Dr. Patricia D. Beaver
Professor Emerita of Anthropology
Ph.D. 1976 Duke University
B.A. 1970 Duke University
Office Address: 342 Anne Belk Hall
Areas of Research/Interest
Appalachian culture, social organization, gender, cultural diversity, Chinese gender issues, contemporary culture, culture in the American South, impacts of public policy on rural families, gender and family organization, race and ethnicity; Appalachia, China.
Anthropology Honors: Red, White and Black in the South, Appalachia in Social Context, Appalachian Bibliography and Research Appalachian Culture and Social Organization, Appalachian Ethnography , Ethnographic Field School, Appalachian History and Ethnography Appalachian Women in Literature, China in Context, Colloquium in Appalachian Studies, Cultural Anthropology, Diversity in Appalachia (Team-taught), Feminist Theory Seminar (Team-taught), Gender, Race and Class, General Honors: Race, Gender and Culture, Senior Seminar in Anthropology (Team-taught), Wales in Post Industrial Context, Women and Gender in Anthropology
Dr. Beaver has conducted research in Appalachia and China, with particular interests in community, family, and public policy as well as issues related to gender, class, and ethnicity. She has taught courses in the Anthropology Department, many of which overlap with Appalachian Studies, Asian Studies and Women's Studies. She was project director of the Appalachian Land Ownership Study (discussed in Who Owns Appalachia, University Press of Kentucky 1983), co-editor with Burton Purrington of Cultural Adaptions to Mountain Environments (University of Georgia Press, 1984), author of Rural Community in the Appalachian South (Waveland, 1996), co-editor with Carol Hill of Cultural Diversity in the US South (forthcoming 1998, University of Georgia Press). Her recent research focuses on cultural and ethnic diversity in Appalachia, with attention to the African American and Jewish communities in Asheville, N.C., on Melungeon history and identity, and on rehistoricizing gender and ethnicity.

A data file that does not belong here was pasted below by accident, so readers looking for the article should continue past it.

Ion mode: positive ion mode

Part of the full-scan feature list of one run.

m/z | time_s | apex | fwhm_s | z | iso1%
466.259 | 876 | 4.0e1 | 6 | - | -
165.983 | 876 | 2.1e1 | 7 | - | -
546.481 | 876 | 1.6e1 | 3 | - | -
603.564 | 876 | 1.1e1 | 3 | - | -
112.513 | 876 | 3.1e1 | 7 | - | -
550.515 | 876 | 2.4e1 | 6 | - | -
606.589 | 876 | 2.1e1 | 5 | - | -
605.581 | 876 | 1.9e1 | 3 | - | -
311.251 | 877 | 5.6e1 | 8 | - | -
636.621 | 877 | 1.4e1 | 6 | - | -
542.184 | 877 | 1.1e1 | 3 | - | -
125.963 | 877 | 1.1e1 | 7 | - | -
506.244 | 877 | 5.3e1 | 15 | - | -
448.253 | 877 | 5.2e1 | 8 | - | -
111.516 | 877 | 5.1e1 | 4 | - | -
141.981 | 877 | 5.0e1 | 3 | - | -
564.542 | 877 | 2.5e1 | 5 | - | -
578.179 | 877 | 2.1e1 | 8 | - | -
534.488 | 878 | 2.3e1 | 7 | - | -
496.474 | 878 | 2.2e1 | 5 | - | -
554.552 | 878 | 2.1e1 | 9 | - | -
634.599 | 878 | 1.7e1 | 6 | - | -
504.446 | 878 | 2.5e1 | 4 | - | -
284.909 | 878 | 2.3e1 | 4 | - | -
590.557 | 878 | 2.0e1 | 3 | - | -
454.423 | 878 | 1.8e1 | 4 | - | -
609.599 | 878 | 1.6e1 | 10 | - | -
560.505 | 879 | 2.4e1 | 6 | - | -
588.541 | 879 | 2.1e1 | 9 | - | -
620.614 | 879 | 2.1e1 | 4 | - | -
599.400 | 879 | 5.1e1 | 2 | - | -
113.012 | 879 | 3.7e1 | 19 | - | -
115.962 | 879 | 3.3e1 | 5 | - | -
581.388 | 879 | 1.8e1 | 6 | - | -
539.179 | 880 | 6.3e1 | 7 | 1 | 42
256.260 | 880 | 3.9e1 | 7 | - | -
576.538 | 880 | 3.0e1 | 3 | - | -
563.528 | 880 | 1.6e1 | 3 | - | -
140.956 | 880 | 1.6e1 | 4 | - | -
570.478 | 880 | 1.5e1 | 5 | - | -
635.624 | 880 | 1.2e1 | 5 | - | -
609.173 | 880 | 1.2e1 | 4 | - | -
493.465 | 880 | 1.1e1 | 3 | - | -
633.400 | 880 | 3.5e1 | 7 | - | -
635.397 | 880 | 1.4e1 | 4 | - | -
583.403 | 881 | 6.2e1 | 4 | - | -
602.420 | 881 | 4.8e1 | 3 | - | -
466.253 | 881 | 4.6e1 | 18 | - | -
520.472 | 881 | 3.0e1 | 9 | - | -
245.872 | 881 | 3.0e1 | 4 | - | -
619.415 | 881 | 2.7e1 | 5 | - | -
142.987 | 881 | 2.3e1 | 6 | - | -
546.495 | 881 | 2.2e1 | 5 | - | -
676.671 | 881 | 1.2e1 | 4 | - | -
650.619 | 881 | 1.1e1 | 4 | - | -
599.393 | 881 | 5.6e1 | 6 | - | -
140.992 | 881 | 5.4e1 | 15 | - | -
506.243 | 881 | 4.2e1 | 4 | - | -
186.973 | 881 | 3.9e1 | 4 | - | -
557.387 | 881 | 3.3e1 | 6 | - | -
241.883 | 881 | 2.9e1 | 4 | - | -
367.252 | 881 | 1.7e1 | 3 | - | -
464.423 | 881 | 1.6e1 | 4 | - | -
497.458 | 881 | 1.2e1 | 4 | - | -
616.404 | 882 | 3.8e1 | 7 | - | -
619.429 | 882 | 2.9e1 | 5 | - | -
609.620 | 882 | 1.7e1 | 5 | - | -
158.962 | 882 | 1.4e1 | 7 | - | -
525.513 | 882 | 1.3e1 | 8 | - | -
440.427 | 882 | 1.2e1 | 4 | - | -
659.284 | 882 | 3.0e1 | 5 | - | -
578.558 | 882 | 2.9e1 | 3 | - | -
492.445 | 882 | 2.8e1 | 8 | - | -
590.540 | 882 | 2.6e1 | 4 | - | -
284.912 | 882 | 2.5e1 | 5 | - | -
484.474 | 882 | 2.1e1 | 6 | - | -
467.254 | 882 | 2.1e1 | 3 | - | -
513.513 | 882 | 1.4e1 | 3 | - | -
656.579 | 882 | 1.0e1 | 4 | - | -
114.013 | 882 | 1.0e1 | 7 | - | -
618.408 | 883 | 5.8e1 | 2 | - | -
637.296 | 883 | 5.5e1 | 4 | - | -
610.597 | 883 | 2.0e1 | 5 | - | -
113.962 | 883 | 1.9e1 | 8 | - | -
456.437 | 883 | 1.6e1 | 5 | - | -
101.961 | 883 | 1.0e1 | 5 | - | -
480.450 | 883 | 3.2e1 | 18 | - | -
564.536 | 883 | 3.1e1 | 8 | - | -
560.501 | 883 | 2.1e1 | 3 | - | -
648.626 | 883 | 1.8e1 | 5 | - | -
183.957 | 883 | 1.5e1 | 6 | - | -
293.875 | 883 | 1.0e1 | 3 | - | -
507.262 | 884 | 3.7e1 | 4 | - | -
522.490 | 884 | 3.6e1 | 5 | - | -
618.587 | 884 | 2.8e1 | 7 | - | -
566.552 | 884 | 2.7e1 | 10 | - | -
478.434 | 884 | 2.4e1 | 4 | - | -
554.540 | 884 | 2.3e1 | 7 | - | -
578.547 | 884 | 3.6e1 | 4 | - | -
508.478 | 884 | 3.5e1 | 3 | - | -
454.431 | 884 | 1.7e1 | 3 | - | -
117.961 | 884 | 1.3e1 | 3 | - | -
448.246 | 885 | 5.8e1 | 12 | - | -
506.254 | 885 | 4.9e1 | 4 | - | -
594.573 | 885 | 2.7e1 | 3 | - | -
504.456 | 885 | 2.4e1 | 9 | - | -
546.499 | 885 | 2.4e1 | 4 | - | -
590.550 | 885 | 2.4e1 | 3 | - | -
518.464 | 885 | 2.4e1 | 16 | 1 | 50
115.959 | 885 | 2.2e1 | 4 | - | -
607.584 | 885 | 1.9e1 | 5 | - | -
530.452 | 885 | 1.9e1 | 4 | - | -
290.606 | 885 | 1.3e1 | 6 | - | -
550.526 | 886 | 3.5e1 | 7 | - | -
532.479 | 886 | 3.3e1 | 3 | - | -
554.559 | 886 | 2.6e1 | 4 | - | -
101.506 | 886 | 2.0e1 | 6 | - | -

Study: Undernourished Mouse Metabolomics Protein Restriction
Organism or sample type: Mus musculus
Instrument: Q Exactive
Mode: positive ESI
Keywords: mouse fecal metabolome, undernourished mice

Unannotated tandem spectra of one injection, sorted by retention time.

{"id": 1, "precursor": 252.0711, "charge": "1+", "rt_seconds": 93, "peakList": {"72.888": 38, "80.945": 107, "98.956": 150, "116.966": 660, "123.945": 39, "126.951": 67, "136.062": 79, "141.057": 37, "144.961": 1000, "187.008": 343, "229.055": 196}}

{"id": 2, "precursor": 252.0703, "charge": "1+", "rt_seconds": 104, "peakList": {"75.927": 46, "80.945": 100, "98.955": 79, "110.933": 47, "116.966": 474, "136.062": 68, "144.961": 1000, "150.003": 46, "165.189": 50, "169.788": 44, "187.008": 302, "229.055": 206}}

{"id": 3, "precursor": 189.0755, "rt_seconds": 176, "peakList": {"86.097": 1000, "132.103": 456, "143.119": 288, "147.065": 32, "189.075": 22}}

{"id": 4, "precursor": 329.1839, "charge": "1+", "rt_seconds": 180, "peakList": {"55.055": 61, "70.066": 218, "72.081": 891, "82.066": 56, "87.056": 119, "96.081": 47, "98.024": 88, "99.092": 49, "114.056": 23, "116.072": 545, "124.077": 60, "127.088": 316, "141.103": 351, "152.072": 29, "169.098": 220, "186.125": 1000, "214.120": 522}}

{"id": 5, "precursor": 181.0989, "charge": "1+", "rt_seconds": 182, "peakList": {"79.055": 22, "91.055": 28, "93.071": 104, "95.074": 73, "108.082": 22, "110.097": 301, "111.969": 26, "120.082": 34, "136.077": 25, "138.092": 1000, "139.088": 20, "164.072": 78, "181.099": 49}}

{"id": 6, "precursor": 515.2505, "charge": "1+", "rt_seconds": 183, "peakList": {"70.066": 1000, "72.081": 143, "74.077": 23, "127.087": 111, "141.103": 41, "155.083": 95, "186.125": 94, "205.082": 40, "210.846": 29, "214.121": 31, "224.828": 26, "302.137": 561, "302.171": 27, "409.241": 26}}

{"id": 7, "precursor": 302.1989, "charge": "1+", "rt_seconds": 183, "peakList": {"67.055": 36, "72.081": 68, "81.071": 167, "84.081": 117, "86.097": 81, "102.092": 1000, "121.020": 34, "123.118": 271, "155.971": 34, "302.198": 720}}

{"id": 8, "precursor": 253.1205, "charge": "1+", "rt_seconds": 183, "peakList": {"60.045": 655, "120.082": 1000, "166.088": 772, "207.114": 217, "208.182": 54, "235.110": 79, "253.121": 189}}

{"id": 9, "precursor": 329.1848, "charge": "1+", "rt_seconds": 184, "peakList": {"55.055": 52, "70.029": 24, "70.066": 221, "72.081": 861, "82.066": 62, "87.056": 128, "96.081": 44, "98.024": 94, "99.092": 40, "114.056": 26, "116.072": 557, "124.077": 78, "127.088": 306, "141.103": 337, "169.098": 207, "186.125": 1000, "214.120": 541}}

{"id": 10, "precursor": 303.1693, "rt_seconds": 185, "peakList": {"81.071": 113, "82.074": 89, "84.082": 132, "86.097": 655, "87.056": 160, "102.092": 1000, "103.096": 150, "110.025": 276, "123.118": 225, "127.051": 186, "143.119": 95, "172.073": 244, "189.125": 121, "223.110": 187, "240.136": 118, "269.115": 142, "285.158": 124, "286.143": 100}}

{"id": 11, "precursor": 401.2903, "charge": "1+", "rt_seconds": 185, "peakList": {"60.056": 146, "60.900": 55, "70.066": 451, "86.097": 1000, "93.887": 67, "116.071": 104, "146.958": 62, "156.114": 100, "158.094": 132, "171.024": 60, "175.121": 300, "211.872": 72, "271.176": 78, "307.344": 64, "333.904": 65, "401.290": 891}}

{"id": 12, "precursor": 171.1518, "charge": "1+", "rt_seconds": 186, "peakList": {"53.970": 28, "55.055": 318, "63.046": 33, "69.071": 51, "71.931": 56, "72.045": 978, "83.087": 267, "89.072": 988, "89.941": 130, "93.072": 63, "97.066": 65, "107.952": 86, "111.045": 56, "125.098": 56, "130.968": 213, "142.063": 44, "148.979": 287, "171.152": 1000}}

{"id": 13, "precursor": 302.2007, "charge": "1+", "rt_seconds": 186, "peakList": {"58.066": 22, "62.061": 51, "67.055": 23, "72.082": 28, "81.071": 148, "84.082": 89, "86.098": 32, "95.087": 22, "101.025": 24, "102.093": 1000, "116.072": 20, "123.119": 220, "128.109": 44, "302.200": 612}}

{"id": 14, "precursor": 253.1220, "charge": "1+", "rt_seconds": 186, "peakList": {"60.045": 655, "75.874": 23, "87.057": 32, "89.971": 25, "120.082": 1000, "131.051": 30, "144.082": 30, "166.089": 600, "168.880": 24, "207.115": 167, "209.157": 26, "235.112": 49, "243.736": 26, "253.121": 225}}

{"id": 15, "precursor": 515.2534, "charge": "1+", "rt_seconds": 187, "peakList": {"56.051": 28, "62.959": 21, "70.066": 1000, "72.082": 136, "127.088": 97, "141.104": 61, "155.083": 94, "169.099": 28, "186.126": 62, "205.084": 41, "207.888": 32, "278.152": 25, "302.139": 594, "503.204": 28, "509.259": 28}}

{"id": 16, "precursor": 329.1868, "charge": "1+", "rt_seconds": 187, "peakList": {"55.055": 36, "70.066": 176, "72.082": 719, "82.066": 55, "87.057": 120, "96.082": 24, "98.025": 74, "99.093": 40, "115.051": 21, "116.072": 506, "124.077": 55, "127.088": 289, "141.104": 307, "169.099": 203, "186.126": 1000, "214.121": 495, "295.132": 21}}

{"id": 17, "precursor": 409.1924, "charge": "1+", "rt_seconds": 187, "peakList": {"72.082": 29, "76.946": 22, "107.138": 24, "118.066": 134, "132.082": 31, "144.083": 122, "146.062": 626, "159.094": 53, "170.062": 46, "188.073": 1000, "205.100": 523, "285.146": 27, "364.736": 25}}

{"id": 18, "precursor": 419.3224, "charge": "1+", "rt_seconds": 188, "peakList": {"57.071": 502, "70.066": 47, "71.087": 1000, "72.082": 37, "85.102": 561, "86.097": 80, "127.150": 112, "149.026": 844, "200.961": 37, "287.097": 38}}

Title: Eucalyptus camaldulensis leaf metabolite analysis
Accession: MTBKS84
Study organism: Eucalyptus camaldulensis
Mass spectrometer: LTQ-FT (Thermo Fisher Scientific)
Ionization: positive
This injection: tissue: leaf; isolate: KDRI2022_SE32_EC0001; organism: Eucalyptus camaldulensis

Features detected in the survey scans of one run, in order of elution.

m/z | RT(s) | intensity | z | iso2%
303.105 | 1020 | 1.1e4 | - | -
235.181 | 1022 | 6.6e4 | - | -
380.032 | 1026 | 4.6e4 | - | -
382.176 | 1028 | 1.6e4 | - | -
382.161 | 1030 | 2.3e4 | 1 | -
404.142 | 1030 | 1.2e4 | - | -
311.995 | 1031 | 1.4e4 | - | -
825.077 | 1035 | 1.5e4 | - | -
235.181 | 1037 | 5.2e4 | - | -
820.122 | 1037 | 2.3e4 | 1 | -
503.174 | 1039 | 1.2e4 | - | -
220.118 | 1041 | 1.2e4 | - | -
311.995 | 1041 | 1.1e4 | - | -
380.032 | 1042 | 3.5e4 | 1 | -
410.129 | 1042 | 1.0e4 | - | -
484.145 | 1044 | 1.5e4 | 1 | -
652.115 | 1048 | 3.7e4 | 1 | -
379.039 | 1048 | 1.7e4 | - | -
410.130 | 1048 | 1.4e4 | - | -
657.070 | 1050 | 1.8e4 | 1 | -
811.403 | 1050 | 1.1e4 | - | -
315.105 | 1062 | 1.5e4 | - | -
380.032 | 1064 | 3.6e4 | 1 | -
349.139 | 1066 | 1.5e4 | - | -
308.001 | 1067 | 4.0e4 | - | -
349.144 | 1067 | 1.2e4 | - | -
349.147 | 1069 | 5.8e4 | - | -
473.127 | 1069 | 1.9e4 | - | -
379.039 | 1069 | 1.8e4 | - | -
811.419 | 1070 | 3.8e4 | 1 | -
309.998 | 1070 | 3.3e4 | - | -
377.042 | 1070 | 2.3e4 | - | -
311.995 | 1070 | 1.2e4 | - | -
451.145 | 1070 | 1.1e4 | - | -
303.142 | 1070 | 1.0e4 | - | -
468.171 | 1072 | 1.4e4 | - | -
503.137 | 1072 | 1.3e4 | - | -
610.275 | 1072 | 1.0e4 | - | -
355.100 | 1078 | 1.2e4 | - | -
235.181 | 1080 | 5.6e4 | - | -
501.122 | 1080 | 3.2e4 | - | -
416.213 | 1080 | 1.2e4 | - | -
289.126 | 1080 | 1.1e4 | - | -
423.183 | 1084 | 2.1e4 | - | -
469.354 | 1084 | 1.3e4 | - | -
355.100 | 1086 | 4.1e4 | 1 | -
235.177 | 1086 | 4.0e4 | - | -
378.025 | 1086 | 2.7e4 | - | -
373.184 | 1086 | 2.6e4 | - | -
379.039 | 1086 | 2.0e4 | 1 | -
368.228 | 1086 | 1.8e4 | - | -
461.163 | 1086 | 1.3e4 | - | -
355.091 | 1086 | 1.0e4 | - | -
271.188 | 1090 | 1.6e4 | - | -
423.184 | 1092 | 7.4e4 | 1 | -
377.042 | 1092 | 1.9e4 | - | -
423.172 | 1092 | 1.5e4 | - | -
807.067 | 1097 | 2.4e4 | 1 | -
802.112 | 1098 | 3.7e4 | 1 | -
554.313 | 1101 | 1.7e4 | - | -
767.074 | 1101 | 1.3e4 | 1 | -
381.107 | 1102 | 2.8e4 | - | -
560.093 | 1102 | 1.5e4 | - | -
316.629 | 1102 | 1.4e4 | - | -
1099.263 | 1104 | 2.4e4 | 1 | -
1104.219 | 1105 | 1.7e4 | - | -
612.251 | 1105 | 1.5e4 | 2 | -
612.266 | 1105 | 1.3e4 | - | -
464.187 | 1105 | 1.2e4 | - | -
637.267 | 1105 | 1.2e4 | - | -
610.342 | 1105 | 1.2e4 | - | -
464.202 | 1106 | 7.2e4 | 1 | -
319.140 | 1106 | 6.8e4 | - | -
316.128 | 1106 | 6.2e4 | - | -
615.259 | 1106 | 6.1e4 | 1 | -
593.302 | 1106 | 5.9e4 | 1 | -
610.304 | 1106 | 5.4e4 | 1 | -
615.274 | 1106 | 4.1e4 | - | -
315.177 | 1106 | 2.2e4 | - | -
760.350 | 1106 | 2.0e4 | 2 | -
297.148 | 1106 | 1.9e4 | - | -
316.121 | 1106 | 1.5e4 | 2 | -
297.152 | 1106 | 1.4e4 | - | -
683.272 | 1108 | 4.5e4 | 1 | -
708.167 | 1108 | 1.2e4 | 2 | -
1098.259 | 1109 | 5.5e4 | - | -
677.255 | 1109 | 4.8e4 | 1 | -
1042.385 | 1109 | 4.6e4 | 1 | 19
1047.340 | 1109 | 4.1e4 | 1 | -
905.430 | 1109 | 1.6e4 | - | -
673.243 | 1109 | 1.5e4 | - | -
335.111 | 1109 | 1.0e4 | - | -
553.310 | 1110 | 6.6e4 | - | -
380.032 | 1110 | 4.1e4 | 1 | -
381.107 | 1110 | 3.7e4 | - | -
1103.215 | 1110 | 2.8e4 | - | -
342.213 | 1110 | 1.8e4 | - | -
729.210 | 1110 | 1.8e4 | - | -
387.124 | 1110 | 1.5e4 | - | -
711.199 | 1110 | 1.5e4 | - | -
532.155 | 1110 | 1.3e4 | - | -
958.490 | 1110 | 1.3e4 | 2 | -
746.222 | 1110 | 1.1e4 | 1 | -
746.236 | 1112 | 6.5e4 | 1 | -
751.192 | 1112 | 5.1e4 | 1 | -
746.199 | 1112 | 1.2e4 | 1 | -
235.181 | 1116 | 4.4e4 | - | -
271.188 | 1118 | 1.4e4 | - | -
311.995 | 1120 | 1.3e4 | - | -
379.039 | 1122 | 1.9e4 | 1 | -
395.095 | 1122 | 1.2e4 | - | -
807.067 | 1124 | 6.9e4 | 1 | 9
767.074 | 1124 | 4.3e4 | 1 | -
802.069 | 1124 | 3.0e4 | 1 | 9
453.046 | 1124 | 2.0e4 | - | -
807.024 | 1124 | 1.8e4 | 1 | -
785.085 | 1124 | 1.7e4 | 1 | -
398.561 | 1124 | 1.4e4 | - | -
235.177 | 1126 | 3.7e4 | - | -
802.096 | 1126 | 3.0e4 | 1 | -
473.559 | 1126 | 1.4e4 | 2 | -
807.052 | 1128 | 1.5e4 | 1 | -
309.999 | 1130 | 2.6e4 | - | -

2006. “The Civil War on the North Fork of the New River: The Cultural Politics of Elevation and Sustaining Community” Appalachian Journal 34(1): 98-116.
2006 Encyclopedia of Appalachia, Knoxville: U Tennessee Press. Editorial Board, authored 3 pieces: “Cratis D. Williams” pp. 1099-1100, “The Council on Appalachian Women” p. 1532, “The Center for Appalachian Studies” pp. 1478-1479, “Womanless Weddings” p. 167.
2006 Reprinted: Beaver, Patricia, “The Chinese Construction of an American Anthropologist.” in Bruce Grindal and Frank Salamone, eds. Bridges to Humanity: narratives on anthropology and friendship. Prospect Heights, Ill: Waveland Press, 1995.
2006 Cook, Dare, Ashley Crabtree, Aaron Davis, Katie Gray, Michael Troy, with Patricia Beaver, “ 'You Dig Where You Stand': An Interview with Barbara Ellen Smith" Appalachian Journal/ 33.2: 188-208 (Winter 2006).
2006 Cook, Dare, Ashley Crabtree, Aaron Davis, Katie Gray, Michael Troy, with Patricia Beaver, “ 'It’s Not a Job To Me': Mike Mullins and the Hindman Settlement School" Appalachian Journal/ 33.3 (Spring 2006).
2004 William Schumann and Patricia Beaver. "Conversations with the 'Strange' and Familiar." Bevan Foundation Quarterly 4 (Spring/Summer) 2004, 27-31.
2003 "Making a Difference." Now and Then 20 (2-3): 42.
2003 David C. Williams and Patricia D. Beaver, eds. Tales from Sacred Wind: Coming of Age in Appalachia. By Cratis Williams, Jefferson, NC: McFarland Publishers.
2002 Review of Ashe County's Civil War: Community and Society in the Appalachian South. By Martin Crawford. The Georgia Historical Quarterly 86:460-462.
2002 Visual Anthropology Review of "Stranger with a Camera." American Anthropologist 103(3):813-814.
2000 and Helen Lewis. " 'Cold Day in Hell' An Interview with Jerry Williamson."
Appalachian Journal 28 (1):78-115.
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The Department of Anthropology is located in Anne Belk Hall. The administrative office is located in Room 342 and all of the faculty offices, classrooms, and labs are located on the 3rd floor.